However, a valiant, committed Thornburgh campaign is well documented here. The schedules, the events, and the extensive research on all issues are thoughtfully and realistically presented. Included are all the constant campaign appearances by Thornburgh and his remarkable wife, Ginny; the speeches and news releases; the media ads; debate preparation and transcripts; and the successful fund-raising. Also, there are the daily news clippings depicting the day-to-day progress of the campaign, as well as some campaign blunders, the increasingly evident lack of familiarity of campaign press staff with the commonwealth, and what appeared even to supporters and friends to be an inability of the campaign staff to put the best foot forward. One Philadelphia Inquirer reporter, Kit Seelye, “credited Wofford with being ‘guided by the more formidable campaign handlers, noting that I wasn’t ‘always well-served by my staff’ ... and put the ultimate question as: ‘Can an uncertain candidate [Wofford] with a sure-footed campaign overcome a sure-footed candidate [Thornburgh] with an uncertain campaign?’ Her response? ‘Stay tuned.’” (Evidence draft, p. 855).
Ultimately, and ominously, the editorial endorsements, usually a source of strong Thornburgh support in previous campaigns, did an about-face. The Harrisburg Patriot, for example, concluded in its Sunday, October 27, editorial: “In the end, the decision really comes down to this: If you think the country is pretty much on the right course, Thornburgh is your man. If you think the nation has to address a number of serious domestic issues soon or face further economic and social deterioration, Wofford deserves your vote.” All the major newspapers that had endorsed Thornburgh in his gubernatorial campaigns now went against him, and “the remaining steam did seem to go out of our effort” (Evidence draft, p. 859).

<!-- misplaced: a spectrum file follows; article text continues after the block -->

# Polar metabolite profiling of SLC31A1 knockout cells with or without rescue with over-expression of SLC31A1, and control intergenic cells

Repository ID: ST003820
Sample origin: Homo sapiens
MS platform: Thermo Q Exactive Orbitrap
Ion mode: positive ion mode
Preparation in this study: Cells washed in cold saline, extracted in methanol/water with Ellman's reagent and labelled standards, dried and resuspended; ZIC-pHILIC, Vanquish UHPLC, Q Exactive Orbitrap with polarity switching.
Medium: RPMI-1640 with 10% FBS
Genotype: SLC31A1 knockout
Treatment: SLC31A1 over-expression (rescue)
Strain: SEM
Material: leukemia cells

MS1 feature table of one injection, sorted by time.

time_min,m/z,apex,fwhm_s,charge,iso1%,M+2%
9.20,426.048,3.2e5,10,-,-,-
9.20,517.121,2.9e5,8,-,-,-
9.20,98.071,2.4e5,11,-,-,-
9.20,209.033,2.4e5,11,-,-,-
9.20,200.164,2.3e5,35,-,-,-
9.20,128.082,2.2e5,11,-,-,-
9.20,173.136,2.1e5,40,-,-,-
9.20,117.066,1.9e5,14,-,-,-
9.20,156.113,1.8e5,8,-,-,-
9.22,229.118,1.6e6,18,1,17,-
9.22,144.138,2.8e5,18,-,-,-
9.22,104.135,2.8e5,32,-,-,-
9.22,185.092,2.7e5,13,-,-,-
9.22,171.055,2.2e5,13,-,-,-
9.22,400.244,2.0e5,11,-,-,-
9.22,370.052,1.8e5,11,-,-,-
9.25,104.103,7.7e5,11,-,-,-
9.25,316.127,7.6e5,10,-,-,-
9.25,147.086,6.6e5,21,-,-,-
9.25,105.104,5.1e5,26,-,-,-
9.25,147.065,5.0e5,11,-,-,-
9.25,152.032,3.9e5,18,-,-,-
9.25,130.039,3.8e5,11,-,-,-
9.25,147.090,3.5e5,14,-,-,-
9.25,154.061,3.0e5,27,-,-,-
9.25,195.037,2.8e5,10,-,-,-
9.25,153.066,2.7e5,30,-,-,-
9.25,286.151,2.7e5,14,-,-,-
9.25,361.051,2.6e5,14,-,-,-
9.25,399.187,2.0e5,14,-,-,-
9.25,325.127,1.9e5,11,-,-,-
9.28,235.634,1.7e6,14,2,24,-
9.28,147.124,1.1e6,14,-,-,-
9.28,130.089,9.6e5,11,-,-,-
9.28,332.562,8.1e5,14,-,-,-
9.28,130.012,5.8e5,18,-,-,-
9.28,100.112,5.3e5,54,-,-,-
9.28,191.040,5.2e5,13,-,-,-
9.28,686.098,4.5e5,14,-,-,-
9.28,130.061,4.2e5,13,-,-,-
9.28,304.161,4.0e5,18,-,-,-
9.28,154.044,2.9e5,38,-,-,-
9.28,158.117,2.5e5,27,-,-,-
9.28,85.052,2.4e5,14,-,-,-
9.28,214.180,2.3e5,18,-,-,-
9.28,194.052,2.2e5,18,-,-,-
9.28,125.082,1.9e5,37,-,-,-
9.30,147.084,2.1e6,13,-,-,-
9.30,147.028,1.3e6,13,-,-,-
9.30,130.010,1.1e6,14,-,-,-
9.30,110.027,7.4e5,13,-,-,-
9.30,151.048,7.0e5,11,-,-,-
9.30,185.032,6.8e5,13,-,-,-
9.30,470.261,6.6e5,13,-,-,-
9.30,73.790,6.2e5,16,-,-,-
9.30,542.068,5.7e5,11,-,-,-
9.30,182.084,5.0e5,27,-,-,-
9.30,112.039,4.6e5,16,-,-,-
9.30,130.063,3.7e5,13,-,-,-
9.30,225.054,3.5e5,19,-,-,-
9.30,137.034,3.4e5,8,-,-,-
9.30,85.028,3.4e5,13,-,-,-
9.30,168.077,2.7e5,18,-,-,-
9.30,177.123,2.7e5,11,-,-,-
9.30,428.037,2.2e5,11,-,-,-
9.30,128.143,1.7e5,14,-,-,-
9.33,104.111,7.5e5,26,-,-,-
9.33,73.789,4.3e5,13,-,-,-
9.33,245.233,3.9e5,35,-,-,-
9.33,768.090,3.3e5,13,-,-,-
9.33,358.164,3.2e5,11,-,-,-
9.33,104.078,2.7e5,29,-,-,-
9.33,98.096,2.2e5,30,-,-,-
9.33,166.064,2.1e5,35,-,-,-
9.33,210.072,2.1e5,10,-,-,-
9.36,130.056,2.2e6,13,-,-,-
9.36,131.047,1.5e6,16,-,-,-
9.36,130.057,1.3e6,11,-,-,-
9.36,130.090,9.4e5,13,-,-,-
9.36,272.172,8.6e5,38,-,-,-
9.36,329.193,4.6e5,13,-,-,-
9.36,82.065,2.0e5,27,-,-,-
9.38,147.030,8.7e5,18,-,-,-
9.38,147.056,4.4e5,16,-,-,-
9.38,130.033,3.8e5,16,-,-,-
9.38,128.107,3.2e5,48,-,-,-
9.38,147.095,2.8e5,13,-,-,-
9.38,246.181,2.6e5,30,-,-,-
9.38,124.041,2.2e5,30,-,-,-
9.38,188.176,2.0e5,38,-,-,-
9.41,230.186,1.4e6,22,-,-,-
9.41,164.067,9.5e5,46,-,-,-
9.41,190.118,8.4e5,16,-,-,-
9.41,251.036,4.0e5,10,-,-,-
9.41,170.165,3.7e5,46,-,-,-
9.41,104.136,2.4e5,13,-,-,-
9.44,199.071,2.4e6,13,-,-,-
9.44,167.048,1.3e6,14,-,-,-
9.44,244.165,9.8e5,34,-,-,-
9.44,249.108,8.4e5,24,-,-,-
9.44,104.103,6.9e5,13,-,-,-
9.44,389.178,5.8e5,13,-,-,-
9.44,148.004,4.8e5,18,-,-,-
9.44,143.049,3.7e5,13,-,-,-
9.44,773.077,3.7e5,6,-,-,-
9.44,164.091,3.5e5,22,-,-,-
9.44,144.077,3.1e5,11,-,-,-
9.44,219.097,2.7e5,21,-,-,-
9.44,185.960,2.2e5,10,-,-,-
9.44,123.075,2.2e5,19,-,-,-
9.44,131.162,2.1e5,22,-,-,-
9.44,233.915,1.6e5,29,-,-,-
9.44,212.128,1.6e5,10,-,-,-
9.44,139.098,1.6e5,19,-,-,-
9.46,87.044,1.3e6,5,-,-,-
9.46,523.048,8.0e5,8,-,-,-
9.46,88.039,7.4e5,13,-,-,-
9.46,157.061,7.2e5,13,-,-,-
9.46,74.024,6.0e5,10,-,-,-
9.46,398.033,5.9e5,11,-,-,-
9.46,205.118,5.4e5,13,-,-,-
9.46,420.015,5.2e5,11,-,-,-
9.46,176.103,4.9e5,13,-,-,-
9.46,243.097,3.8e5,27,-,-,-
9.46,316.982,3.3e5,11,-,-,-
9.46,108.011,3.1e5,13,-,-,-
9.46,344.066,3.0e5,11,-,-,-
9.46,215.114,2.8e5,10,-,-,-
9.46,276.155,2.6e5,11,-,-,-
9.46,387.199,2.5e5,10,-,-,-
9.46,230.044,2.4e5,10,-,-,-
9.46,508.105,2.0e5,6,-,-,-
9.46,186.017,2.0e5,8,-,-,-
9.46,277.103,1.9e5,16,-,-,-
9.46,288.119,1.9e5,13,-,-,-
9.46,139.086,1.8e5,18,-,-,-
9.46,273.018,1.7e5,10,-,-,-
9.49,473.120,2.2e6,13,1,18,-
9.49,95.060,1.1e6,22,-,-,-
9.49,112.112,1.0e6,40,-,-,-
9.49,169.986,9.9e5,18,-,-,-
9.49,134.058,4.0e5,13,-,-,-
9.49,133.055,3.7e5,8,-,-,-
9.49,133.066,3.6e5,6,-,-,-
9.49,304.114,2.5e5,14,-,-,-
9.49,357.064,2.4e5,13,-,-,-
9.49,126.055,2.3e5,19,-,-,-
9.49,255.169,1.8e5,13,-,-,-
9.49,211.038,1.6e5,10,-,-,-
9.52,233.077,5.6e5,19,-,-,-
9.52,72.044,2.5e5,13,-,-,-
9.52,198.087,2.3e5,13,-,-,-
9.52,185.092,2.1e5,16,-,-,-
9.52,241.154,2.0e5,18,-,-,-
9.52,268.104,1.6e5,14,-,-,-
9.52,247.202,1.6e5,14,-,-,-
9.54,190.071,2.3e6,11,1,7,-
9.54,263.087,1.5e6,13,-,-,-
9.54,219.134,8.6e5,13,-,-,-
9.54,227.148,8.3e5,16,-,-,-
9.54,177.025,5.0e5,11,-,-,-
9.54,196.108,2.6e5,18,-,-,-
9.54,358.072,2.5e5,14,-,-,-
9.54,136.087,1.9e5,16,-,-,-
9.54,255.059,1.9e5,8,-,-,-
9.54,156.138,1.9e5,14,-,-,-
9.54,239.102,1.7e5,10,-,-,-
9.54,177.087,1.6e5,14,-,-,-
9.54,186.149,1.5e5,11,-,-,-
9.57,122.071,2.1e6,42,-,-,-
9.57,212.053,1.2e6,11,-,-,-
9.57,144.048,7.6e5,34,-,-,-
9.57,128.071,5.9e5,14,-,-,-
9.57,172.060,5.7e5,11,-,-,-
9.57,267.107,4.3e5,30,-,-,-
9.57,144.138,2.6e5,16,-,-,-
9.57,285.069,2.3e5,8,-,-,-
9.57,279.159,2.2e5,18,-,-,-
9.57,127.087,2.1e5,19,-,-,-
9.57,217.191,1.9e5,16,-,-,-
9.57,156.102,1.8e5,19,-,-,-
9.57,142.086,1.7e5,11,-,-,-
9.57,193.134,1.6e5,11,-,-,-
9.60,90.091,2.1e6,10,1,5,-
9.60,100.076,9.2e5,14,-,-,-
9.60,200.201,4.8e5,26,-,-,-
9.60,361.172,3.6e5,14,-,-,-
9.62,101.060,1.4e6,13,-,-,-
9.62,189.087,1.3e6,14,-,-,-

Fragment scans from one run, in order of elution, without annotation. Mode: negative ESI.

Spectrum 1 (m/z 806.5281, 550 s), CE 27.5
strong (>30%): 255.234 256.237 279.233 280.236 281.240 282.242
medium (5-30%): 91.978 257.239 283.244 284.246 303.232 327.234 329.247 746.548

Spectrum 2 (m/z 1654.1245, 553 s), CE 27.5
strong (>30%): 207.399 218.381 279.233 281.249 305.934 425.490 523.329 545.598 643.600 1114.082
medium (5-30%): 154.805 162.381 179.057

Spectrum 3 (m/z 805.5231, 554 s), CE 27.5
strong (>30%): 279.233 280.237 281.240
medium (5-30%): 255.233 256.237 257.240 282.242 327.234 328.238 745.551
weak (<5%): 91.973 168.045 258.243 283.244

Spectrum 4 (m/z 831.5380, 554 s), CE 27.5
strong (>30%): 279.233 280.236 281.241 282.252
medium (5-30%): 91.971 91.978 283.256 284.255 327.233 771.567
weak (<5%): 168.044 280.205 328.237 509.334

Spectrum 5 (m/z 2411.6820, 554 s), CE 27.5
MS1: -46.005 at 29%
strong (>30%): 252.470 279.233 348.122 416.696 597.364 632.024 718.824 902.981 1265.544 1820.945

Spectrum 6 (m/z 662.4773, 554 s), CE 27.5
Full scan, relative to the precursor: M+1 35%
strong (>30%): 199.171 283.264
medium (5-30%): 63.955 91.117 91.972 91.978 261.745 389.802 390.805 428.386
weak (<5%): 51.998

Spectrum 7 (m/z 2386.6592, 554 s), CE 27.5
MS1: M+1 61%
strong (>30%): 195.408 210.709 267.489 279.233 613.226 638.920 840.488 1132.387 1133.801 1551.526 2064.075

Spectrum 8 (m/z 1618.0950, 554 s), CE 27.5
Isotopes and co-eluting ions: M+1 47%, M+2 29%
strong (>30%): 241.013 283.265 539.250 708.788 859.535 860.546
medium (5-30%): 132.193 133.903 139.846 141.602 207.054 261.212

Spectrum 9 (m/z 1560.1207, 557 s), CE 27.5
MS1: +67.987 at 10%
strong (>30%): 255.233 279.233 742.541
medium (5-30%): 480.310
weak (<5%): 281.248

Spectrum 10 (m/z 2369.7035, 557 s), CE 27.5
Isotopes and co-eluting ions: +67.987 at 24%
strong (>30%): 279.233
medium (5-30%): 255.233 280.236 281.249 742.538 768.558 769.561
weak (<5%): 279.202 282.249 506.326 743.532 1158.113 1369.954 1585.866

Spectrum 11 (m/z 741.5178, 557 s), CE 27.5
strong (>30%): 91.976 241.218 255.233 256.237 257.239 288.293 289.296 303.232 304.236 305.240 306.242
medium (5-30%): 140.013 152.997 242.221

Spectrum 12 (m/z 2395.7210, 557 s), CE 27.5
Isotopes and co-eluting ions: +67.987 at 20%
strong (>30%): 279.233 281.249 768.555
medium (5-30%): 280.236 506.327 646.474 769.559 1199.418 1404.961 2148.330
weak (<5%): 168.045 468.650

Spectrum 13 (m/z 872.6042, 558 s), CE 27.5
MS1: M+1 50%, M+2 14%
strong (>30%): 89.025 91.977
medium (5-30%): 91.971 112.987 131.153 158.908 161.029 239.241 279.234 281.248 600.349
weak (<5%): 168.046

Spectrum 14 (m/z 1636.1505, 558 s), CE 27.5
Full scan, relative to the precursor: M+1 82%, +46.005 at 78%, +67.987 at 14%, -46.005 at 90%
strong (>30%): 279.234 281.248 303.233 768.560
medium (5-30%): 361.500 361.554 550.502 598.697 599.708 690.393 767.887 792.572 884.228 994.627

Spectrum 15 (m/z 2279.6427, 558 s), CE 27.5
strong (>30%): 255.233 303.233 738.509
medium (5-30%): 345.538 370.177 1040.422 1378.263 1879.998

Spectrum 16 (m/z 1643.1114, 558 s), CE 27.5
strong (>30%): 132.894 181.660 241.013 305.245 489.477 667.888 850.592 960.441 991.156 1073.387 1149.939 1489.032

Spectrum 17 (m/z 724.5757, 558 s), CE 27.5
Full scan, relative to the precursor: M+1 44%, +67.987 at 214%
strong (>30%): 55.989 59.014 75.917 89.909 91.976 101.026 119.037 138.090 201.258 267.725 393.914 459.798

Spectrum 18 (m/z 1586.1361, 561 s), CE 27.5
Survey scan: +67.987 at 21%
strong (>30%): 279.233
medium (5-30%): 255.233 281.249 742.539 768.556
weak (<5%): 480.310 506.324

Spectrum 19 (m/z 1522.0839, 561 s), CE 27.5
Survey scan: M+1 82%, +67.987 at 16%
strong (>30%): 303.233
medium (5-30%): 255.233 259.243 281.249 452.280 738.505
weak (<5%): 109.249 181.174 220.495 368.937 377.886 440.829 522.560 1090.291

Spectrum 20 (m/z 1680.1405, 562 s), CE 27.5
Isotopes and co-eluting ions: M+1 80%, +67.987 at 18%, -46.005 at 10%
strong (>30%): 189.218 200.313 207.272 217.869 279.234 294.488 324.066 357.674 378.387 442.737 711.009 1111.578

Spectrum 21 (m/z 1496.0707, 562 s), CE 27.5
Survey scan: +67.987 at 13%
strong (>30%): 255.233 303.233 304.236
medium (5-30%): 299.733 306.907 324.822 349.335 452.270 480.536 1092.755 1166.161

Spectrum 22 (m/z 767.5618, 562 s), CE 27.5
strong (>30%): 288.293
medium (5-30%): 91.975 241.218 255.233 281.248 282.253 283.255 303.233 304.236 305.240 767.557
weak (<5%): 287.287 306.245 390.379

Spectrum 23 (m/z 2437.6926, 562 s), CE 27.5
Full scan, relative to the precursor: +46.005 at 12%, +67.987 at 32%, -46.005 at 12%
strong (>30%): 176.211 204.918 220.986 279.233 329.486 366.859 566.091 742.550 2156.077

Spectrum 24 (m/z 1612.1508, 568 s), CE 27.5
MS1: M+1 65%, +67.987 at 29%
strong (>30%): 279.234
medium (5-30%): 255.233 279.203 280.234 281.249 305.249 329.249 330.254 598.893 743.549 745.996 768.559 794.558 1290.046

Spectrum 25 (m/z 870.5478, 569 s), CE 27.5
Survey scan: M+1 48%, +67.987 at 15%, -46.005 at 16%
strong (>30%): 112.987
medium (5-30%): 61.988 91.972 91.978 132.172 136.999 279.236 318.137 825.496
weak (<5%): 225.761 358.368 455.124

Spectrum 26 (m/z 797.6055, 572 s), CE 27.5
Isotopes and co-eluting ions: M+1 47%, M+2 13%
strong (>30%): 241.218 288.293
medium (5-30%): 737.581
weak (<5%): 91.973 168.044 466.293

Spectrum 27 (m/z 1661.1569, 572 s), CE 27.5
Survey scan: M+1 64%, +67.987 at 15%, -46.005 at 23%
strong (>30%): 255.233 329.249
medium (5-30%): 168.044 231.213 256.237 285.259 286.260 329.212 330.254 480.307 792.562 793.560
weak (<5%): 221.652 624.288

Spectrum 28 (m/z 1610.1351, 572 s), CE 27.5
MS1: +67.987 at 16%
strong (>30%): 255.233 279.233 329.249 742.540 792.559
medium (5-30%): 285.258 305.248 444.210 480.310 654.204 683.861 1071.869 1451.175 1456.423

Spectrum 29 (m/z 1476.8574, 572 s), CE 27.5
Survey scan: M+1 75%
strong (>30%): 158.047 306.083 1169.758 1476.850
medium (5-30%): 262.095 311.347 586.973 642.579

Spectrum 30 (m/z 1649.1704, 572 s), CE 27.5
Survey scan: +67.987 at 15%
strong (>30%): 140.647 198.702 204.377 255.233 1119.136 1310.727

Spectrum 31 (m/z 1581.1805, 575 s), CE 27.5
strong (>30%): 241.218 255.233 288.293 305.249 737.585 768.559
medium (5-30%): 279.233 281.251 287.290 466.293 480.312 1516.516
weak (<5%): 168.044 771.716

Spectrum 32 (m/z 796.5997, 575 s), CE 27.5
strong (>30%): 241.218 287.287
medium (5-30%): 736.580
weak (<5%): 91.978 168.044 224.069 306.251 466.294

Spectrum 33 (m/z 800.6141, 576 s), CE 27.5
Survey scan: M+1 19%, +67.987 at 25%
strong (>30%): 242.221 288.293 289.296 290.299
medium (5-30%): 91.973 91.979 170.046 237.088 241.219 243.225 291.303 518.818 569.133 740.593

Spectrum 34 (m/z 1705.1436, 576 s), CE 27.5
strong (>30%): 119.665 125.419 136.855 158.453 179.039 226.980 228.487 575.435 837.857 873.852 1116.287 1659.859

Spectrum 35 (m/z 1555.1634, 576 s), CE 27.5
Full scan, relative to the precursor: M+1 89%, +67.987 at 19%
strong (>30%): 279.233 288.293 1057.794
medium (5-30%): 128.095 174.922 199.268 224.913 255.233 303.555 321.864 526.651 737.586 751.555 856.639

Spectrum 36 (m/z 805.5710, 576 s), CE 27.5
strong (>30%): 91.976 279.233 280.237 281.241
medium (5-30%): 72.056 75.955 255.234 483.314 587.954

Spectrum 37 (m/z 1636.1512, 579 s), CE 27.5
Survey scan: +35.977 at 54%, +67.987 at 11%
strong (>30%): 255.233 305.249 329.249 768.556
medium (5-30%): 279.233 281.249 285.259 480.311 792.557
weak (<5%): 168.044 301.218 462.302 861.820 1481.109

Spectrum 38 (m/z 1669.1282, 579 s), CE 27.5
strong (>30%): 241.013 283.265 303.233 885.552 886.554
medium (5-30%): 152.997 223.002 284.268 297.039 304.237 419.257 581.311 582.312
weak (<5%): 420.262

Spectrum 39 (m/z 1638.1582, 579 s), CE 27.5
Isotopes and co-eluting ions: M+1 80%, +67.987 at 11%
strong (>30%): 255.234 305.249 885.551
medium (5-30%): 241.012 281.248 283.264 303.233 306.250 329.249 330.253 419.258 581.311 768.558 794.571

Although by Election Day, November 5, the Thornburghs had felt the election slipping away, no one was prepared for the magnitude of the reversal, a 55 percent to 45 percent margin. In his Election Night remarks Thornburgh stated: “So I come before you this evening at a time of reversal, to be sure, but sustained by pride and fulfillment in having had the marvelous opportunities I have had over the past twenty-five years. I say reversal, and not defeat, because reversals are counted in the numbers; defeat can come only in the soul, and my soul’s alive and kicking tonight!”
“The effect of the election outcome was electrifying nationally. ... Few put it as succinctly as Washington Post columnist Charles Krauthammer: ‘One way to view the Wofford victory is that if you campaign in depressed times and promise to pay everybody’s doctor bills, you are likely to win.’ ... The postelection analysis prepared for [pollster] Bob Teeter found an astonishing 24 percent of those voting for Wofford ‘feel that Thornburgh is more experienced and qualified to be U.S. senator.’ So much for the argument that one can swim effectively against the kind of tide that was developing in 1991 and which broke in full force during the 1992 presidential election. ... Wofford, of course, was unable to fulfill his extravagant promises of free health care … and was soundly defeated when he sought re-election” (Evidence draft, p. 862).
The newspaper endorsements, campaign brochures, campaign ads (both transcripts and online videos), election results, and election analyses are all included here. In addition, a final blow related to campaign debt, a case against Thornburgh resulting in his having to pay $350,000 with personal funds, is also documented here. This followed three years of litigation and surprisingly “established for the first time the legal obligation of a candidate, as distinguished from his or her campaign committee, for unpaid campaign bills” (Evidence, p. 314).
The files are presented in the following sections: "Speeches"; "News Releases"; "Campaign in Progress"; "Questionnaires"; "Schedules and Events"; "Candidate Thornburgh’s Files"; "Ginny Thornburgh Files"; "Issue Research"; "Wofford Opposition Research"; "News Clippings, Ephemera"; and "Kirkpatrick & Lockhart (K&L) Files."